ggaatgaagctgaagttgatactgccttagatgtccttctagagttggta
gtgttaaacccatctgctatgatgatgaatgctgtctttgtaaagggcat
tttagattatctggataacatatcccctcagcaaatacgaaaactcttct
atgttctcagcacactggcatttagcaaacagaatgaagccagcagccac
atccaggatgacatgcacttggtgataagaaagcagctctctagcaccgt
attcaagtacaagctcattgggattattggtgctgtgaccatggctggca
tcatggcggcagacagaagtgaatcacctagtttgacccaagagagagcc
aacctgagcgatgagcagtgcacacaggtgacctccttgttgcagttggt
tcattcctgcagtgagcagtctcctcaggcctctgcactttactatgatg
aatttgccaacctgatccaacatgaaaagctggatccaaaagccctggaa
tgggttgggcataccatctgtaatgatttccaggatgccttcgtagtgga
ctcctgtgttgttccggaaggtgactttccatttcctgtgaaagcactgt
acggactggaagaatacgacactcaggatgggattgccataaacctcctg
ccgctgctgttttctcaggactttgcaaaagatgggggtccggtgacctc
acaggaatcaggccaaaaattggtgtctccgctgtgcctggctccgtatt
tccggttactgagactttgtgtggagagacagcataacggaaacttggag
gagattgatggtctactagattgtcctatattcctaactgacctggagcc
tggagagaagttggagtccatgtctgctaaagagcgttcattcatgtgtt
ctctcatatttcttactctcaactggttccgagagattgtaaatgccttc
tgccaggaaacatcacctgagatgaaggggaaggtgctcactcggttaaa
gcacattgtagaattgcaaataatcctggaaaagtacttggcagtcaccc
cagactatgtccctcctcttggaaactttgatgtggaaactttagatata
acacctcatactgttactgctatttcagcaaaaatcagaaagaaaggaaa
aatagaaaggaaacaaaaaacagatggcagcaagacatcctcctctgaca
cactttcagaagagaaaaattcagaatgtgaccctacgccatctcataga
ggccagctaaacaaggagttcacagggaaggaagaaaagacatcattgtt
actacataattcccatgcttttttccgagagctggacattgaggtcttct
ctattctacattgtggacttgtgacgaagttcatcttagatactgaaatg
cacactgaagctacagaagttgtgcaacttgggccccctgagctgctttt
cttgctggaagatctctcccagaagctggagagtatgctgacacctccta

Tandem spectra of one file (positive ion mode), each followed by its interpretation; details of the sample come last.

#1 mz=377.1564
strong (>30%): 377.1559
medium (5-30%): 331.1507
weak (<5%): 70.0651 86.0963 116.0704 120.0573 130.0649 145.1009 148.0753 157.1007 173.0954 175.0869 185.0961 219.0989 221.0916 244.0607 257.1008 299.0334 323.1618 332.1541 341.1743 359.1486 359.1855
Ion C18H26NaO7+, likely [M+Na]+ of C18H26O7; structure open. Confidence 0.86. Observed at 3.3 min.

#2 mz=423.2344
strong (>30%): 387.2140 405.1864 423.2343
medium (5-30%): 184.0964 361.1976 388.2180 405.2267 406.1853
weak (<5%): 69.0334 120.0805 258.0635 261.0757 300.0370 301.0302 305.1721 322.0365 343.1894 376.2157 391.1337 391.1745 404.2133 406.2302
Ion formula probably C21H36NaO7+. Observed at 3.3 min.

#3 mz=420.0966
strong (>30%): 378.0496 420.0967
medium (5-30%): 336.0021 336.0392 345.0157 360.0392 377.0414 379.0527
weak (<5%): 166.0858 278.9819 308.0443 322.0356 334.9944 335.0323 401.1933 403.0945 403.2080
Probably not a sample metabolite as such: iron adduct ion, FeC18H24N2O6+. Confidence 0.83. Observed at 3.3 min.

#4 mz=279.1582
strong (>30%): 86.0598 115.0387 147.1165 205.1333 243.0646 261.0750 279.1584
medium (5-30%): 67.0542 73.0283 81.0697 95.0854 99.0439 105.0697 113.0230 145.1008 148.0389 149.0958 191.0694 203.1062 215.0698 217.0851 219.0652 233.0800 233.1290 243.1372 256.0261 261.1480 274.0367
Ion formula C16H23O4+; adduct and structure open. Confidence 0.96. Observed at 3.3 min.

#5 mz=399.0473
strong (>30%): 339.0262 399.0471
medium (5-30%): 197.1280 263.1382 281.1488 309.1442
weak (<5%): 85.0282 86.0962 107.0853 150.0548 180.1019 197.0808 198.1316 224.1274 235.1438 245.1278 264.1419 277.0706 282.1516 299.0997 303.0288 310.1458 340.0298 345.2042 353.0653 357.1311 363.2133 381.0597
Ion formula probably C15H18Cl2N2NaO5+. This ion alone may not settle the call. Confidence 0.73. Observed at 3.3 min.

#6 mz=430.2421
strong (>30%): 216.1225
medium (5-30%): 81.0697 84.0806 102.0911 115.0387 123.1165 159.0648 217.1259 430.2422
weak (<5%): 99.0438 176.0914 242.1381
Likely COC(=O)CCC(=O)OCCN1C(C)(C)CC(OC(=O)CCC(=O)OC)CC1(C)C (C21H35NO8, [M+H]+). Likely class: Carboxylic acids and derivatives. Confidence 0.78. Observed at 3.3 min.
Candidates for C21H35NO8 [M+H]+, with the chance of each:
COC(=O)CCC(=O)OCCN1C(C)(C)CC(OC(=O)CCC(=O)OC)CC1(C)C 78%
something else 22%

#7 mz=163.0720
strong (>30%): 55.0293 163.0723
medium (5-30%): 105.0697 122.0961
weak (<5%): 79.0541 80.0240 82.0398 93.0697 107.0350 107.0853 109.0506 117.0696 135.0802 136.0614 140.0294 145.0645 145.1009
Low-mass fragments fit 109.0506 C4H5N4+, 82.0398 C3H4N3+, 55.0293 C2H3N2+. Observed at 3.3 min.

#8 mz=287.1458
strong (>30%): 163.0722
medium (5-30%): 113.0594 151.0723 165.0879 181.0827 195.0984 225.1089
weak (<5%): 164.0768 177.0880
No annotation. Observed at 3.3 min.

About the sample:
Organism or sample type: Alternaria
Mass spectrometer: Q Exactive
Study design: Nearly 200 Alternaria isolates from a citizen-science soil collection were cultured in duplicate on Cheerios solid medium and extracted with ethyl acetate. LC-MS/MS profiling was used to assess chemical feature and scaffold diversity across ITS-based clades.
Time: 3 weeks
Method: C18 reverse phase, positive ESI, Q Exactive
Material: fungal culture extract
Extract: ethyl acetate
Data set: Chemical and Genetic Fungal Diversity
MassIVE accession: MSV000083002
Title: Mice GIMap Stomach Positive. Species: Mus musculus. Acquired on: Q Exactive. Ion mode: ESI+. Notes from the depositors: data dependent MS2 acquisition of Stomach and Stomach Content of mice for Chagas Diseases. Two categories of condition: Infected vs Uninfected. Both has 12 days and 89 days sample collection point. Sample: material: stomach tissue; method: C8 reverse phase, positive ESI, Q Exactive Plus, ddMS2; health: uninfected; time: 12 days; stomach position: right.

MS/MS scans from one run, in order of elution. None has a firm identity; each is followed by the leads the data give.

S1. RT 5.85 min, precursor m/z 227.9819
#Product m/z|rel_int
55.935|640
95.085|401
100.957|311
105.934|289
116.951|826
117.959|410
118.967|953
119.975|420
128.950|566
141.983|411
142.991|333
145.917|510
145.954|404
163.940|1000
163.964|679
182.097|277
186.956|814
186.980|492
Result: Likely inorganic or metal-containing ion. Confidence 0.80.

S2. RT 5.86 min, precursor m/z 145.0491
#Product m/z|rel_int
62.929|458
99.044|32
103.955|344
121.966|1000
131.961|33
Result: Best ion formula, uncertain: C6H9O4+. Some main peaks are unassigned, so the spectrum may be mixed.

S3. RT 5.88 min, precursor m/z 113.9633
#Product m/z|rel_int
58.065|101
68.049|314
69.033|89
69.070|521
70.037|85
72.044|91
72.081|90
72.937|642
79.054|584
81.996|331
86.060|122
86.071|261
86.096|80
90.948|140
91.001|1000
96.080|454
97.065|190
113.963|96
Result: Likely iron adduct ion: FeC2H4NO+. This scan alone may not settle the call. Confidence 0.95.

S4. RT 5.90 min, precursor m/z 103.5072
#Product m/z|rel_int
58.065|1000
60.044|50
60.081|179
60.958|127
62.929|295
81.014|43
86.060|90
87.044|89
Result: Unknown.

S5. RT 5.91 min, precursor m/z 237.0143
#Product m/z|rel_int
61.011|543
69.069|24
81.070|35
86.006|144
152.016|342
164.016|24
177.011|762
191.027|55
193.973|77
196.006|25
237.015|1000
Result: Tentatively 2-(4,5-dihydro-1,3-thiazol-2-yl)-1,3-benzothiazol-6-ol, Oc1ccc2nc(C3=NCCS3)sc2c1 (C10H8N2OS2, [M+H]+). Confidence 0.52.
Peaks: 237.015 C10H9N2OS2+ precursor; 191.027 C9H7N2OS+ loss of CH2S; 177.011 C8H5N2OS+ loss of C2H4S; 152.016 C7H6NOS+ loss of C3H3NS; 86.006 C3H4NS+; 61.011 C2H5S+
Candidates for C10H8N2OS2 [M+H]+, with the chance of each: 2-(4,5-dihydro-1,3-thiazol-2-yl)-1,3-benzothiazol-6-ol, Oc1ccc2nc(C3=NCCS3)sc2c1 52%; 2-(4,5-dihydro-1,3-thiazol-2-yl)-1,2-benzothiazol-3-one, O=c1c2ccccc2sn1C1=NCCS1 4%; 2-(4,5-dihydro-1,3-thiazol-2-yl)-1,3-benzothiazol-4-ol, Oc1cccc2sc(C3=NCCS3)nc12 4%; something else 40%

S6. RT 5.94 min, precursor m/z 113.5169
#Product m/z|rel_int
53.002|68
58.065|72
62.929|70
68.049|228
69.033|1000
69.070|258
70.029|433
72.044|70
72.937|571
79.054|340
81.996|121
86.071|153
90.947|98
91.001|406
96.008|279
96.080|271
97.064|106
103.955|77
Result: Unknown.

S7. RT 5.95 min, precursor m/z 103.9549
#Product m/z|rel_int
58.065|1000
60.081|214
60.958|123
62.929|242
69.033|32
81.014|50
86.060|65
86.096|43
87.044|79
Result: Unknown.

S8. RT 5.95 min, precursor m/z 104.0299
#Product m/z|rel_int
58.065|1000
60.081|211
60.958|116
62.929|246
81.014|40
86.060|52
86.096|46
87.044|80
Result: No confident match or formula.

ttgccaggagagtcccctttctcaagaacaaaggaagccggaatattgga
ttctcacatctccaacagagatctgcccaagaaattgttcattgtgtttt
tcaactgctgaccccaatgtgtaaccacctggagaacattcacaactatt
ttcagtgtttagctgctgagaatcacggtgtagttgatggaccaggagtg
aaagttcaggagtaccacataatgtcttcctgctatcagaggctgctgca
gatttttcatgggctttttgcttggagtggattttctcaacctgaaaatc
agaatttactgtattcagccctccatgtccttagtagccgactgaaacag
ggagaacacagccagcctttggaggaactactcagccagagcgtccatta
cttgcagaatttccatcaaagcattcccagtttccagtgtgctctttatc
tcatcagacttttgatggttattttggagaaatcaacagcttctgctcag
aacaaagaaaaaattgcttcccttgccagacaattcctctgtcgggtgtg
gccaagtggggataaagagaagagcaacatctctaatgaccagctccatg
ctctgctctgtatctacctggagcacacagagagcattctgaaggccata
gaggagattgctggtgttggtgtcccagaactgatcaactctcctaaaga
tgcatcttcctccacattccctacactgaccaggcatacttttgttgttt
tcttccgtgtgatgatggctgaactagagaagacggtgaaaaaaattgag
cctggcacagcagcagactcgcagcagattcatgaagagaaactcctcta
ctggaacatggctgttcgagacttcagtatcctcatcaacttgataaagg
tatttgatagtcatcctgttctgcatgtatgtttgaagtatgggcgtctc
tttgtggaagcatttctgaagcaatgtatgccgctcctagacttcagttt
tagaaaacaccgggaagatgttctgagcttactggaaaccttccagttgg
acacaaggctgcttcatcacctgtgtgggcattccaagattcaccaggac
acgagactcacccaacatgtgcctctgctcaaaaagaccctggaactttt